Hey Dave, I think what Julie meant is that many new sailors look onto the posts of well experienced sailors And might follow their advice. I would hope anyone would research it themselves, and I am not an expert on these storms, but I do try to be cautious about what I say. I believe most others have done the same, as well as yourself. Just an err to caution might be advised.Jeffs post is spot on. Well said
Oh come on.....
I shouldnt have to feel the need to defend myself for making my decision based on the facts right in front of me. I have been forced to by otherds who ahve criticisised what I did unecessarily. Why would I include any caveats like "I made the decision I did because of the information I had available to me. This is not the right decision for all."
Julie, Maybe your posts concerning the Captain of the Bounty should also include the same caveat declaration like I beleive the Captain of the Bounty was irresponsible and "I made the decision I did because of the information I had available to me. This is not the right decision for all."
Maybe those of us who singlehand should put a caveat about singlehanding after all neubies are listening and its a safety topic.
What I interpret this statement is you are saying people who stayed in their boats are setting a bad example in an attempted politically correct way. I dont agree with the premise.
This was not a Cat2 or 3. I Have been through 5 or 6 of them on land and cant even imagine staying on a boat. I would have acted differently .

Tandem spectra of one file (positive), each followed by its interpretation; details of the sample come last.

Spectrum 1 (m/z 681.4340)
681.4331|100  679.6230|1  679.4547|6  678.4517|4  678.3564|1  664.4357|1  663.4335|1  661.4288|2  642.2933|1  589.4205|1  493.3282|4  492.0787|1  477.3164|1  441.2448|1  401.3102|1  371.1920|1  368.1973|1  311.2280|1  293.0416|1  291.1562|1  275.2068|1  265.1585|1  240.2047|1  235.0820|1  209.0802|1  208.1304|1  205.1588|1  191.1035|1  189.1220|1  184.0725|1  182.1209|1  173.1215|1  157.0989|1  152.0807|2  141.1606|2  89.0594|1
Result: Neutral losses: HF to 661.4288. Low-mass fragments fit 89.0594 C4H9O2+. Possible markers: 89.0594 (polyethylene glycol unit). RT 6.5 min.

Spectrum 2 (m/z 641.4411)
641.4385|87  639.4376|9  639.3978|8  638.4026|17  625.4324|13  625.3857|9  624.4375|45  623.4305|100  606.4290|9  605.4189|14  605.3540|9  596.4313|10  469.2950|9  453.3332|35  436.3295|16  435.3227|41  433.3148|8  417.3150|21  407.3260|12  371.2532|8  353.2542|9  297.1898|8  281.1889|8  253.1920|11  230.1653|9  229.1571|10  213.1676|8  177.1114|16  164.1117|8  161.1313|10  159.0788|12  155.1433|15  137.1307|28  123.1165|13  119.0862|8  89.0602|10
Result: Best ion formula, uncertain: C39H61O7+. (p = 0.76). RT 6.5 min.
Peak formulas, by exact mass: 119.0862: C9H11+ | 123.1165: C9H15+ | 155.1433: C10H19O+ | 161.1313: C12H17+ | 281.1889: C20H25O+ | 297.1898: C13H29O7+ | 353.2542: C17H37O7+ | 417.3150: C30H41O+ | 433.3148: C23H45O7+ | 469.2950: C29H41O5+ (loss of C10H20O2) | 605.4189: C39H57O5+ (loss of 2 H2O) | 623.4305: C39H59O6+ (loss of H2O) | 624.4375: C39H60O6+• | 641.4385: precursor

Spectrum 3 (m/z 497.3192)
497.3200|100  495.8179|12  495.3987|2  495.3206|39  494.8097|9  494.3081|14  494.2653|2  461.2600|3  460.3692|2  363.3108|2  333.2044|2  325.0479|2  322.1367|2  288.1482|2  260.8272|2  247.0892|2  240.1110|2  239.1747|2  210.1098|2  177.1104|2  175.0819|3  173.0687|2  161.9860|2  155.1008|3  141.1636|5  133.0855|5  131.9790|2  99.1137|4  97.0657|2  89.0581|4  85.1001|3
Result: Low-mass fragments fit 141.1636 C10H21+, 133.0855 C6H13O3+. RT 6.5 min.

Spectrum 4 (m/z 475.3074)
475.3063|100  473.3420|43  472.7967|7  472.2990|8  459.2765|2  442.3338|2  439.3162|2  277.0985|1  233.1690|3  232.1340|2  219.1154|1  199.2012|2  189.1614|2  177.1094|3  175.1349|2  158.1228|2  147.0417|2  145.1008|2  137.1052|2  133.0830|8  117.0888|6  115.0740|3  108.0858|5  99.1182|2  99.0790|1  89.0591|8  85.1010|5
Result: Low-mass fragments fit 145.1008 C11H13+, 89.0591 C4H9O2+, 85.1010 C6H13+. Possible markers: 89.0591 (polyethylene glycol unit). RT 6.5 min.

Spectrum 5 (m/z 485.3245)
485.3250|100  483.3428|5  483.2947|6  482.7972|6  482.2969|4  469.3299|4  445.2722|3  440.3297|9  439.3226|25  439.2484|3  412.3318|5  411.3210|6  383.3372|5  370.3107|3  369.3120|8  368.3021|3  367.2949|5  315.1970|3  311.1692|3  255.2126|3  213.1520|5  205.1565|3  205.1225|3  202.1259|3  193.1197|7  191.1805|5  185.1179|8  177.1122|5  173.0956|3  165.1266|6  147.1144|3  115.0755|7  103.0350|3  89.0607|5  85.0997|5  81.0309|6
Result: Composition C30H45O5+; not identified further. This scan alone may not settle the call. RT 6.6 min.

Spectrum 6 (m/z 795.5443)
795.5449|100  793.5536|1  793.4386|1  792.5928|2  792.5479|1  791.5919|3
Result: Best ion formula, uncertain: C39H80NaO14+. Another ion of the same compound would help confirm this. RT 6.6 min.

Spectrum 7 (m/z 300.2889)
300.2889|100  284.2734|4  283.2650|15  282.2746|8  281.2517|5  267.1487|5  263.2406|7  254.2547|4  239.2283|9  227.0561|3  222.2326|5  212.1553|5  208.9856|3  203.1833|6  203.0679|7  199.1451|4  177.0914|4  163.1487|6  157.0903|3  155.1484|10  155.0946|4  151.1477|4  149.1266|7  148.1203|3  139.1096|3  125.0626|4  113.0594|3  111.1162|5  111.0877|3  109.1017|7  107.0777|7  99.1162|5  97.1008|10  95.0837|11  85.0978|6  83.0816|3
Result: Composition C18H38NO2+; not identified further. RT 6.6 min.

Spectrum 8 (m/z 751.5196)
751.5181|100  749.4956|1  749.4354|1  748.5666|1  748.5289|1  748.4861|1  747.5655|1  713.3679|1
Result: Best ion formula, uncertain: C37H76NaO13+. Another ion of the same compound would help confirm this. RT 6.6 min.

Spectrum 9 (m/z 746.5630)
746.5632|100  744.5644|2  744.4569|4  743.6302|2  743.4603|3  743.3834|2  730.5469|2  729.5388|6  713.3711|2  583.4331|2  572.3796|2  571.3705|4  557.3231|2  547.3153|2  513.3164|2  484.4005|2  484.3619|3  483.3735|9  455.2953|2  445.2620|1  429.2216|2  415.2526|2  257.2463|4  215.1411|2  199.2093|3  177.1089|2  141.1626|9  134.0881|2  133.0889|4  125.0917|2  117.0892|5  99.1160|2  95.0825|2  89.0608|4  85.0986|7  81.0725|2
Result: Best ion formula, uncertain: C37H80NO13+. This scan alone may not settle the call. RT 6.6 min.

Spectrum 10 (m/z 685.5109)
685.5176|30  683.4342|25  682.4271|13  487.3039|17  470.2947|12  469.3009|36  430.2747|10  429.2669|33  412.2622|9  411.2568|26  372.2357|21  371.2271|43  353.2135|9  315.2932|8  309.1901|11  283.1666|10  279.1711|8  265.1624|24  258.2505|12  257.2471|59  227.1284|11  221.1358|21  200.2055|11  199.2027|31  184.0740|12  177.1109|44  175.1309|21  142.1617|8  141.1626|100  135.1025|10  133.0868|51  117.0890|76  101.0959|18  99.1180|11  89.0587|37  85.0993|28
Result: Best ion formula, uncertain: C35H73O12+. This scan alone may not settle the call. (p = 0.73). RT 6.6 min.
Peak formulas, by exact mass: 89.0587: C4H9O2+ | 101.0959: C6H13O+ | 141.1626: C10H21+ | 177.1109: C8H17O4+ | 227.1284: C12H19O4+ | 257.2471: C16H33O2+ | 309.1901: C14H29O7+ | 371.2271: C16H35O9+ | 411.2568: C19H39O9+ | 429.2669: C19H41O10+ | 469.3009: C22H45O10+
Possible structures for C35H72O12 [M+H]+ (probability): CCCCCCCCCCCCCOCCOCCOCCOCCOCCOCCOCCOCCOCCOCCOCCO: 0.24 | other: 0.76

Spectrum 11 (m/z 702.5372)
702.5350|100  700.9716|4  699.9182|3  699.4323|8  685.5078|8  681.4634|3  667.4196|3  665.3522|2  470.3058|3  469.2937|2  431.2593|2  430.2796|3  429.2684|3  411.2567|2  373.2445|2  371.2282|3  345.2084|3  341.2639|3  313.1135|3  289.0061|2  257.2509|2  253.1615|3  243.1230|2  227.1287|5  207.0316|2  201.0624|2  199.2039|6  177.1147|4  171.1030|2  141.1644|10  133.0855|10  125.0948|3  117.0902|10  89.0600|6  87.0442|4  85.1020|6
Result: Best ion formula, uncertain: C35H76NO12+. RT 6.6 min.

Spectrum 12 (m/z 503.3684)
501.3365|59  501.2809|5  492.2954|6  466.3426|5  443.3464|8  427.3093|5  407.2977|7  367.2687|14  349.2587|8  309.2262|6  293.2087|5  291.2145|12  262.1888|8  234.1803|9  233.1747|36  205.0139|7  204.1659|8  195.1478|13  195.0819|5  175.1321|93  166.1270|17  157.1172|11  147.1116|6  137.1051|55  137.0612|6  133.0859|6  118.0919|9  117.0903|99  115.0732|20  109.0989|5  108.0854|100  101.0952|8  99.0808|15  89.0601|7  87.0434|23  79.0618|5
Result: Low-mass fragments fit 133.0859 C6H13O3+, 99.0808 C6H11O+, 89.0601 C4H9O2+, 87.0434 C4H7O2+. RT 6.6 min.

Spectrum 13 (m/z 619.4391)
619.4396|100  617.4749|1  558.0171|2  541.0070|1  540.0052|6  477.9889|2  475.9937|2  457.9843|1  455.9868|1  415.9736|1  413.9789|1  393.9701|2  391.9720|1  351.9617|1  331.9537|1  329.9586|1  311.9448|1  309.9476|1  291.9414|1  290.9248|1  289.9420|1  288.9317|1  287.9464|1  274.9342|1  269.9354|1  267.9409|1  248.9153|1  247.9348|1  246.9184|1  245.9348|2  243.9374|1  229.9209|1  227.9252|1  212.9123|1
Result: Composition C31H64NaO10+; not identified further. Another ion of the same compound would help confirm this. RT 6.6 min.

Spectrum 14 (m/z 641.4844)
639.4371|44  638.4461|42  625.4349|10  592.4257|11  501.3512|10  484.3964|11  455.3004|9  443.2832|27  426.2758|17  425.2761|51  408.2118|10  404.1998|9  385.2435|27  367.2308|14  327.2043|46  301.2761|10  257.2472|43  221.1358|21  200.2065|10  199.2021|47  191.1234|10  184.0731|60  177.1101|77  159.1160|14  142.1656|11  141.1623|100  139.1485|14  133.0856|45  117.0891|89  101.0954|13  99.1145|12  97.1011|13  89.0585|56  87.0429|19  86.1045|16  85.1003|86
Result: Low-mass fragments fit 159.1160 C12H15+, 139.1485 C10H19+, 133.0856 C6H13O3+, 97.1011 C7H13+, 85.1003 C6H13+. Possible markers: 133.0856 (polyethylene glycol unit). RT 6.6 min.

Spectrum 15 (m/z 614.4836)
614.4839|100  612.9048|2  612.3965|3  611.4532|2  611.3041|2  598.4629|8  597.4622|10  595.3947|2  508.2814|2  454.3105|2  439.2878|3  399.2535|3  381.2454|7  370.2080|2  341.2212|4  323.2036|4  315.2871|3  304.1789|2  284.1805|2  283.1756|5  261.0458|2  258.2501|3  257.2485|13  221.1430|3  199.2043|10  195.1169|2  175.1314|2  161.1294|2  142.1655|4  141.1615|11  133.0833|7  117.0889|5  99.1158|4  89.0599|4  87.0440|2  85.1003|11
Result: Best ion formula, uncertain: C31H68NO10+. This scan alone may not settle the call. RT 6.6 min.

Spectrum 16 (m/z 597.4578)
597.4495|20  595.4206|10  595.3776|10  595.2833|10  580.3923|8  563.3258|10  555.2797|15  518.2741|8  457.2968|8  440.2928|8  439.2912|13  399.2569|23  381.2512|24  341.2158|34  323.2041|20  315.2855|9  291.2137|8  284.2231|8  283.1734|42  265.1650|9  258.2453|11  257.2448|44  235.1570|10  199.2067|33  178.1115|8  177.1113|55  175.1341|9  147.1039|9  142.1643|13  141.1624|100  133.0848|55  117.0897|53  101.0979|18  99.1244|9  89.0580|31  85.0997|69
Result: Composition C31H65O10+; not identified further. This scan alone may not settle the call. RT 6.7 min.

So let me ask the ultimate question here.....how many people on this thread that spent time on their boats....and there were a few here and on CF....got hurt or died??????????
Why is that you ask.... because those of us who did either had to and were very diligent to monitor the storm, the storms intensity never was a s bad in our quadrant, if we were in a bad part of the storm, we knew we had enough experuience to ride it out as we had no choices. or lastly, those who didnt have the experience, were in a bad part of the storm and knew they were putting themselves in too much jeopardy...tied up , got pulled or left their boats and went to higher ground. That doesnt also mean in retrospect like Jeff we wished we had done some things differently
I have yet to hear from anyone who stayed abourd, and I was one, tell others that this is the ultimate correct way to handle the situation. None of us feel that way. I felt secure enough that I had an alternative to get to higher ground immediately to make the decision I did.
One of the things I found from being on board was that there were lulls and time to adjust things and add chafe. The wind especially came in spurts not all the time. The rocking of the boat and the fact that there were two lines at every point made it possible to take the starin off of some the lines which had been taking the brunt. In my case specifically the wind clocked around 270 degrees allowing me to slacken the leeward side line to allow the boat to stabilize as the tide rose above normal at the last 12 high tides. I was able to position my boat somewhat in the first 12 hours so the wind blew right at my bow, thuis putting less stress on the lines ( kind of like what would happen at anchor. I was able to add and adjust cafe gear. I now know with the increase or decrease in tides that a 3 foot length of chafe gear on each line is inadequate if you are not going to stay and adjust lines in a larger blow. In my instandce as I reported through the storm the winds blew 45 stead for almost 16 hours...gusted to 65/68 also. It was probably the limit of my being able to adjust under pressure.
Btw, u mentioned you have done some major hurricanes. Were you in Florida or otherwise? I am assuming you didn't get Charlie. Ivan maybe or Katrina? Ivan was a bear.